above: the power of continuum subtraction is unrivalled for revealing faint nebulosity

Subtraction of stellar continuum from narrowband nebula images


Filters with a narrow passband tuned to an atomic emission line are widely used for imaging faint emission nebula. By only transmitting light corresponding an an emission line, these filters suppress the relative contribution from sources that emit over a wide range of wavelengths, such as light pollution. Since stars also emit over a wide wavelength interval they, too, are supressed relative to a nebula. This is especially useful for bringing out faint nebulosity in a rich field of stars. If the nebula is extremely faint then even the stellar contribution can overwhelm it. In such case another CCD image can be made though a so-called 'continuum filter', designed to transmit a band of wavelengths close to - but not overlapping - with the nebula emission line. By subtracting this 'continuum image' from the narrowband image the stars can in principle be made to vanish altogether. Simple in principle the process of subtraction is a bit more complicated in practice.

The importance of PSF matching

Below are closeup views images taken through an OIII narrowband and a green continuum filter:

At first glance everything looks fine: nebulosity + stellar continuum on one image; only stellar continuum on the other. However, the stellar point spread function (PSF) has a FWHM of ~2.0 pixels on the narrowband image and ~1.5 pixels on the continuum image. When subtracting the stellar continuum under such conditions bright or dark halo artifacts will then arise at each star position:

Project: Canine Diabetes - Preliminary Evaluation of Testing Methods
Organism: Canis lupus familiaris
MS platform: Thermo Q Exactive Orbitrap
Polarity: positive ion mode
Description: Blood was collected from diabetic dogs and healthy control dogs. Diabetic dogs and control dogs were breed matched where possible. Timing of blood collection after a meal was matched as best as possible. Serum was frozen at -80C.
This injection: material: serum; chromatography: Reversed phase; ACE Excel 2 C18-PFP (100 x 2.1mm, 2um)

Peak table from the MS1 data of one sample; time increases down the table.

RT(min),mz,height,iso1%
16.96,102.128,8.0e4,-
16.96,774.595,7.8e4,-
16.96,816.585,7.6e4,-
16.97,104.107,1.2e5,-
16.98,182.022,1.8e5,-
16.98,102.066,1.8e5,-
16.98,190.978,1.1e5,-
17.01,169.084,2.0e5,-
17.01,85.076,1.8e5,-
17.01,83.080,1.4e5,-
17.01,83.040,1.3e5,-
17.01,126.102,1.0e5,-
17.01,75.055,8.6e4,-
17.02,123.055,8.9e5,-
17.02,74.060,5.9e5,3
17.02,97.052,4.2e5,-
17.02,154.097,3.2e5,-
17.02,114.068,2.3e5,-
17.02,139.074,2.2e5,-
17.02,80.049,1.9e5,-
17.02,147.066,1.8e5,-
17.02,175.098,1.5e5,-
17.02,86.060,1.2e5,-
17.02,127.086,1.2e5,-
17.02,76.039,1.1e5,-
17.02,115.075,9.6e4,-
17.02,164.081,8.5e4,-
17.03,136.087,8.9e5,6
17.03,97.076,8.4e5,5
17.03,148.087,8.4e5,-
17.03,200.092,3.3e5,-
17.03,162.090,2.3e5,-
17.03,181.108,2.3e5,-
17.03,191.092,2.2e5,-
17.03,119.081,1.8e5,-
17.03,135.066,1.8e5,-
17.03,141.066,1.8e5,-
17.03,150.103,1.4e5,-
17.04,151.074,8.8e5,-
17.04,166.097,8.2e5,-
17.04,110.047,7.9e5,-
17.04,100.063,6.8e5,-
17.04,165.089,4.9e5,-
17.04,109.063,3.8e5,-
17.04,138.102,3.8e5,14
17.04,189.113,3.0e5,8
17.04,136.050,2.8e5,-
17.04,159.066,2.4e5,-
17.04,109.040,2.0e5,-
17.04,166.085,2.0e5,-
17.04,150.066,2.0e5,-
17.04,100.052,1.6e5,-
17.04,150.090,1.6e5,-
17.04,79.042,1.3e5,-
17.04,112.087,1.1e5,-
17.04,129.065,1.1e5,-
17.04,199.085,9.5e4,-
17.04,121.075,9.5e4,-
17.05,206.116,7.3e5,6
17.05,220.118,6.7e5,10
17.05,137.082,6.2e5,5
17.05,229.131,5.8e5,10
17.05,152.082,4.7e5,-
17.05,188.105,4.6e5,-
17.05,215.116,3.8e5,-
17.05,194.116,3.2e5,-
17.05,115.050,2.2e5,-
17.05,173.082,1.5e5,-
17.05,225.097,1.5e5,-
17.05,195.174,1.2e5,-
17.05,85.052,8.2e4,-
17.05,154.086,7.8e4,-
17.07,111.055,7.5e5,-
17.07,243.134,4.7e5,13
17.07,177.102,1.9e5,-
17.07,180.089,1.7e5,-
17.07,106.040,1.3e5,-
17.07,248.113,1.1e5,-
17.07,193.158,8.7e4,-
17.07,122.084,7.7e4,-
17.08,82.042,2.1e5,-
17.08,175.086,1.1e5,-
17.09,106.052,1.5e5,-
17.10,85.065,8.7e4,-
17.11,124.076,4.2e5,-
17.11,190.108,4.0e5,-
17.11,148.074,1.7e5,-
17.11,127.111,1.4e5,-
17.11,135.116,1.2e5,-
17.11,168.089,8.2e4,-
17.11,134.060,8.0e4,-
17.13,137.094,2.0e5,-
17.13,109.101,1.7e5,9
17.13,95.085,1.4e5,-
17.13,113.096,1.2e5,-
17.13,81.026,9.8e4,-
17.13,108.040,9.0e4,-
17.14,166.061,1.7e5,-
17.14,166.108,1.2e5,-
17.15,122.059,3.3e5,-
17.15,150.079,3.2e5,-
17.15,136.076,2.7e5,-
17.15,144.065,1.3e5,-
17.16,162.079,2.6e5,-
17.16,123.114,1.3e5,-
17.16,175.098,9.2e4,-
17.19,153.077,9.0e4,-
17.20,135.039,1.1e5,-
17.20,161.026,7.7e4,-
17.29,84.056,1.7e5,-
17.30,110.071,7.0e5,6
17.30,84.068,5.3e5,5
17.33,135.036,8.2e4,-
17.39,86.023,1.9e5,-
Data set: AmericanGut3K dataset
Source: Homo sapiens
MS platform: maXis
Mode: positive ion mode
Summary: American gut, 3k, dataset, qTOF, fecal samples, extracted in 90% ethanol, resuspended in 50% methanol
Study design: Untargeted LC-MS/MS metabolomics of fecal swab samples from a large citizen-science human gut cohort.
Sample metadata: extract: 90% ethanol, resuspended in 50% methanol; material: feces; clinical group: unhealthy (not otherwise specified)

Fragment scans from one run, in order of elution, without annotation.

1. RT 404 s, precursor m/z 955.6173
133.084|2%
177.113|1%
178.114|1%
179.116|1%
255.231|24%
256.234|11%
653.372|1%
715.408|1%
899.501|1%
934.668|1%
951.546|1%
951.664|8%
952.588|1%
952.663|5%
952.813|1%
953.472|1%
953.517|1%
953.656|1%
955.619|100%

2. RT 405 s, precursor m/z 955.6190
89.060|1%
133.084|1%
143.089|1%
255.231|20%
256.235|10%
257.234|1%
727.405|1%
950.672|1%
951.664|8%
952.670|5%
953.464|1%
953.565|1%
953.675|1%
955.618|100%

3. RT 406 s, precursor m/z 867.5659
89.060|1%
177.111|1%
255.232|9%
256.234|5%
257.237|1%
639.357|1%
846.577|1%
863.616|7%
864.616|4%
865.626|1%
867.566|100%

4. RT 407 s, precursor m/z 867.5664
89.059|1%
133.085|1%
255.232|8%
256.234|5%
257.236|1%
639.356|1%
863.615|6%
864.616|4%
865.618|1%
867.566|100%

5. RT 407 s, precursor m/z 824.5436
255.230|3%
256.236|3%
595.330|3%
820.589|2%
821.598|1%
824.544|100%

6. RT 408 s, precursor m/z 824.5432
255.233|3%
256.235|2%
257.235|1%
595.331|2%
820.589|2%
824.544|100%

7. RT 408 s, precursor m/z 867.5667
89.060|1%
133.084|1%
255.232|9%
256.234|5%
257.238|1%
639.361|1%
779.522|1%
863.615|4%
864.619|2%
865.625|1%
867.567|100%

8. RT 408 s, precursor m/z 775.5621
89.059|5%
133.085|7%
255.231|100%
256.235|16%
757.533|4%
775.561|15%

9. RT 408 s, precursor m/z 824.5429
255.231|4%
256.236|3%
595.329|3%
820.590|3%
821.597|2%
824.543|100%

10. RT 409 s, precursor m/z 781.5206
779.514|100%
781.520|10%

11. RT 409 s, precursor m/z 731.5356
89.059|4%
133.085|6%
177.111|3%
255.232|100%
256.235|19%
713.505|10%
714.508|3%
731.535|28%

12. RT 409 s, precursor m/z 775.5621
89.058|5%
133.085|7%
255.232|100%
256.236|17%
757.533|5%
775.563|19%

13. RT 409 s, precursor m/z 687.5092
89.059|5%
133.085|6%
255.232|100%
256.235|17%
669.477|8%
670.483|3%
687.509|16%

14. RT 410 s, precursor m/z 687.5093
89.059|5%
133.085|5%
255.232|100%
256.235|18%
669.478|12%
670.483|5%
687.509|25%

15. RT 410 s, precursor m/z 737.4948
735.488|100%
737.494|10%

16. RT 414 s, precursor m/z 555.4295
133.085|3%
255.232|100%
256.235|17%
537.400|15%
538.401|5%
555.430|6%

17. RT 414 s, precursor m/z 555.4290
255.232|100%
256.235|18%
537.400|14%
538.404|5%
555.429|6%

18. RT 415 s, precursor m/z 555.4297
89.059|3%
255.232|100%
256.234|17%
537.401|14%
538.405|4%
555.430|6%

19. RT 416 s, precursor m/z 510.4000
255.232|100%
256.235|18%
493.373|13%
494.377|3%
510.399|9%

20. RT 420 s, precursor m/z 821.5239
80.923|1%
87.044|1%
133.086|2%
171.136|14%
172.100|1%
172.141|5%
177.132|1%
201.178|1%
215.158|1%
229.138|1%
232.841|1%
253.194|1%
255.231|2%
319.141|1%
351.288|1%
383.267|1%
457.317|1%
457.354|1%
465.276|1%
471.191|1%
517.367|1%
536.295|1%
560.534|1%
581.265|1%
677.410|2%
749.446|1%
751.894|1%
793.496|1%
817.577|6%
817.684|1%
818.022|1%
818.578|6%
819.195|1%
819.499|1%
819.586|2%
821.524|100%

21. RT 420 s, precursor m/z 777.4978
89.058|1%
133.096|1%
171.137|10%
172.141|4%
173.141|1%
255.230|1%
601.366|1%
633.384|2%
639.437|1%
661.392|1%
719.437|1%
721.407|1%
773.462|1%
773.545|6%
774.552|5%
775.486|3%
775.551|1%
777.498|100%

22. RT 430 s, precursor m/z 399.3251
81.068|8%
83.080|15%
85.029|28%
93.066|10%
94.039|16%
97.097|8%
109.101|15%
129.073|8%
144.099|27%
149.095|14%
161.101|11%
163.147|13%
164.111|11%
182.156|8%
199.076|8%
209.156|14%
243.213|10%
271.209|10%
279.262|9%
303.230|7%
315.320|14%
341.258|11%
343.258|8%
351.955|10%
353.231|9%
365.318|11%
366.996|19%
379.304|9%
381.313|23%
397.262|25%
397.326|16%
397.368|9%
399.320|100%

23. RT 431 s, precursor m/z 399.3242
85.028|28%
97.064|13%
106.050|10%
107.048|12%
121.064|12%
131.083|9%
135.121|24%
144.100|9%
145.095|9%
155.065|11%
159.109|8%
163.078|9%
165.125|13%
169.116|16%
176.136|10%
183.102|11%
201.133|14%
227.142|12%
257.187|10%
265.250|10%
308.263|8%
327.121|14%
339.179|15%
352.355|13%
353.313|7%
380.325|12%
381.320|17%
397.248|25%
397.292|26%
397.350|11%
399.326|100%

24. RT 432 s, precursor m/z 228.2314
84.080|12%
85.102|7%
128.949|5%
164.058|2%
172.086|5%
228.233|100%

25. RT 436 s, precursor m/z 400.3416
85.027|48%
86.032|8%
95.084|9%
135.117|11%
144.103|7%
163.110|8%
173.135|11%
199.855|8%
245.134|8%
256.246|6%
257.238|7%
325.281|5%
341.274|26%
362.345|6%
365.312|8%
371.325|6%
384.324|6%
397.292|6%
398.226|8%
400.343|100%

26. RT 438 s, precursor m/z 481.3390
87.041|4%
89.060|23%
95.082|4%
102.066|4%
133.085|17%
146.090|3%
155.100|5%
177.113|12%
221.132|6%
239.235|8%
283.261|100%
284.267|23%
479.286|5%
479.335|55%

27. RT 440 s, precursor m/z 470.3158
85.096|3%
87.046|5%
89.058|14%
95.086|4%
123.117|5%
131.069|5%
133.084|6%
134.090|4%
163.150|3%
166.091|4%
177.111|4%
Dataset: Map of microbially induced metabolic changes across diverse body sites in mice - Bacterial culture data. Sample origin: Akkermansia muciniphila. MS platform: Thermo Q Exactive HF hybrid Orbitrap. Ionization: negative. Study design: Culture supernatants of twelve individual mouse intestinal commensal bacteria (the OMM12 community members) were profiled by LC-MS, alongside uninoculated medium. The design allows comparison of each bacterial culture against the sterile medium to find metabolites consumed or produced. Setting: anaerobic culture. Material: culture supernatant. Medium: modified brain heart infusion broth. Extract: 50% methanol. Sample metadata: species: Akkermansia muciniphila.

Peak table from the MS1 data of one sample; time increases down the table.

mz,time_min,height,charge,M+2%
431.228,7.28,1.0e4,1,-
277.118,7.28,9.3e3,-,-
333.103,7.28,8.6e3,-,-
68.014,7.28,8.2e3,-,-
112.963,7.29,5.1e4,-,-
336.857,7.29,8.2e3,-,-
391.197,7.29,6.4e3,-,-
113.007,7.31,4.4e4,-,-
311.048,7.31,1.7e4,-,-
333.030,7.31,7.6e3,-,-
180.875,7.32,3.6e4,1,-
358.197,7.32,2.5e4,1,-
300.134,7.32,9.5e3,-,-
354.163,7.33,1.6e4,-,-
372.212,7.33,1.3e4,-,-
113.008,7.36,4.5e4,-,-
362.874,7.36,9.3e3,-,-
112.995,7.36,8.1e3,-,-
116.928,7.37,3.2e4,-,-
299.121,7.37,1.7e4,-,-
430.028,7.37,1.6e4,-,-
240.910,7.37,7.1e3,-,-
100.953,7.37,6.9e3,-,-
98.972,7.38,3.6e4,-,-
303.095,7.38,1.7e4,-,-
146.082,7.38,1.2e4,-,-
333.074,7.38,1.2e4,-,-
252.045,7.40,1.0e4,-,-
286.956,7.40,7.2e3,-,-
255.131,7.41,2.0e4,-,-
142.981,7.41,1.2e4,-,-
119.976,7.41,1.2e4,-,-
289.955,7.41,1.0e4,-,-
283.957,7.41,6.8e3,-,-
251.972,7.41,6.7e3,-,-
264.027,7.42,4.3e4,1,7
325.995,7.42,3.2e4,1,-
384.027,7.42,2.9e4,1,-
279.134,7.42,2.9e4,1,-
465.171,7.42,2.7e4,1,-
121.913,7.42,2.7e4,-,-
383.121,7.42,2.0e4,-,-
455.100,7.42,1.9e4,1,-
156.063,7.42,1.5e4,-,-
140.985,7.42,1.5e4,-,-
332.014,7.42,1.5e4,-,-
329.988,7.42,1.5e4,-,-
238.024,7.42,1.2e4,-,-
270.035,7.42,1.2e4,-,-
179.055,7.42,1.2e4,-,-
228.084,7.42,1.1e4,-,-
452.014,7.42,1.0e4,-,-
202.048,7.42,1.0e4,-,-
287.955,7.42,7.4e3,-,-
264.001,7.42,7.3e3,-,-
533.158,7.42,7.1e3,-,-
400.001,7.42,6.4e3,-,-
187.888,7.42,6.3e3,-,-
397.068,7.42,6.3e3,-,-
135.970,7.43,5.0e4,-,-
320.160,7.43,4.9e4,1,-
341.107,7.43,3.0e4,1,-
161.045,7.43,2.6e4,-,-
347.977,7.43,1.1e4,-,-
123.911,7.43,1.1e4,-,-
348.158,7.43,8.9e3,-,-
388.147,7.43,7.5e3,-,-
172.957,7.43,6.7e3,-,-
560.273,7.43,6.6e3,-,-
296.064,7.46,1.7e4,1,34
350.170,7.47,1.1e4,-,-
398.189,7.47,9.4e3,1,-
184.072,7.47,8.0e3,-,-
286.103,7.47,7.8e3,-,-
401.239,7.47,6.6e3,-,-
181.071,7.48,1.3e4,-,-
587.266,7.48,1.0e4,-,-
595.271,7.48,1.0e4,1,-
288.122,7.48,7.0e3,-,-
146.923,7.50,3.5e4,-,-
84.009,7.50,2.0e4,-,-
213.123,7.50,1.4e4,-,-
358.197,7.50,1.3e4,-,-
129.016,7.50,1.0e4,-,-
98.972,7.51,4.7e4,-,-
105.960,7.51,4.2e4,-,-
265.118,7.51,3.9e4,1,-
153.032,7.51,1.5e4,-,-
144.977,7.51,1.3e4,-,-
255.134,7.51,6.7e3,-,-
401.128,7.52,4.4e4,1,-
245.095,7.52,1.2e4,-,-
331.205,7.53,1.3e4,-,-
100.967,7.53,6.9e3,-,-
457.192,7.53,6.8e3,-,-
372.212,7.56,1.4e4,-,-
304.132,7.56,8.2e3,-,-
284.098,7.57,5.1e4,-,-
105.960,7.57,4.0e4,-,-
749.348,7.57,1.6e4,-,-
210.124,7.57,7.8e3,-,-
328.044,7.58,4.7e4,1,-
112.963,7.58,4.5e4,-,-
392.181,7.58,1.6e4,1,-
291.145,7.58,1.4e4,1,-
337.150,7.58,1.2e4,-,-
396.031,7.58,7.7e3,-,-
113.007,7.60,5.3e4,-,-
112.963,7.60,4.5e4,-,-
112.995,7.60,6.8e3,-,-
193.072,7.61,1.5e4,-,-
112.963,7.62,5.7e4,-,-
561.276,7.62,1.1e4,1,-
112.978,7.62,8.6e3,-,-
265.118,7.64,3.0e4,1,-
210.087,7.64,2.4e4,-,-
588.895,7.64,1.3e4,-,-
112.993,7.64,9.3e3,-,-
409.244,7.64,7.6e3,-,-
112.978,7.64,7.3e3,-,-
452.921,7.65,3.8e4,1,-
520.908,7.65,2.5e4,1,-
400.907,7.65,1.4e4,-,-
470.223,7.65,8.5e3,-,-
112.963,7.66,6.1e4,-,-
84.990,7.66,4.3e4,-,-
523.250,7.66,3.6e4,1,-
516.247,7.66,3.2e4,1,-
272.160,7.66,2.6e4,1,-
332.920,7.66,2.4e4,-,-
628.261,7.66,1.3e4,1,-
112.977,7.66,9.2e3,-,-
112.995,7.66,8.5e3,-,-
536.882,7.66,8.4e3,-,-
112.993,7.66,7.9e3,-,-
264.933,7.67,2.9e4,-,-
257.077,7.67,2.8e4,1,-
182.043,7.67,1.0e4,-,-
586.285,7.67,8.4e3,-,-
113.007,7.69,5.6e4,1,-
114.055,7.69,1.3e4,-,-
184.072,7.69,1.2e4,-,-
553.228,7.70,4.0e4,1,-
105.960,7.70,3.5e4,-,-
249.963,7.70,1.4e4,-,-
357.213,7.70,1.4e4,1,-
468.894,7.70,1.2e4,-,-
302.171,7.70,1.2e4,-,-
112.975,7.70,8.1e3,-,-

To investigate further I used AIP4WIN (extractive photometry) to map the stellar FWHM across the entire field of view of each image:

The stellar FWHM varies from roughly 1.5-3 pixels and it does so differently on each image. Differences in FWHM can arise due changes in seeing, focussing and lens mounting and are in my experience very hard to eliminate completely with fast lenses.

My strategy has been for each pixel to determine which image has the smallest FWHM and then blur it so that it matches the FWHM of the other image. I made a program for doing this in Mathematica; the FWHM distributions after this selective blurring are shown below:

The FWHM distributions are now very similar and the continuum subtraction will result in fewer halo artifacts:

The subtraction is still not perfect, which is mainly due to the fact that I have assumed circular PSF's. In reality the PSF is often slightly elongated and of course this, too, varies in magnitude and direction across both fields of view. With more advanced software this effect could be mapped automatically and an appropriate elongated blur be applied where needed. For now, though, I have not taken this effect into account. Saturated stars also lead to artifacts after continuum subtraction, as is also evident above.

Stellar flux reduction

In general it is nearly impossible to do a perfect continuum subtraction where all traces of stars vanish completely. Often, complete removal of stars is also not what is desired. Lowering the amount of star clutter helps bring out faint nebulosity, but some remaining stars help to bring a natural look to the final image. This effect can be achieved by subtracting a scaled version of the continuum image, as shown below:

Hence, the stellar signal can be continuously varied without affecting the nebulosity signal. If the reduction is pushed too far many artifacts will arise. I find that a stellar reduction up to ~70-85% can be acheived without getting too many artifacts.

Finally, to repair the artifacts that do arise I use a scaled version of the continuum image to replace pixels that have become negative:

For color imaging the procedures outlined above can be applied seperately to each channel. An example is shown at the top of this page. I am very interested in hearing details about how others have dealt with the challenges of continuum subtraction, so do not hestitate to mail me your comments.

Here's my main page where you can see more of the pictures I have taken so far.

Comments greatly appreciated! (mikael@leif.org)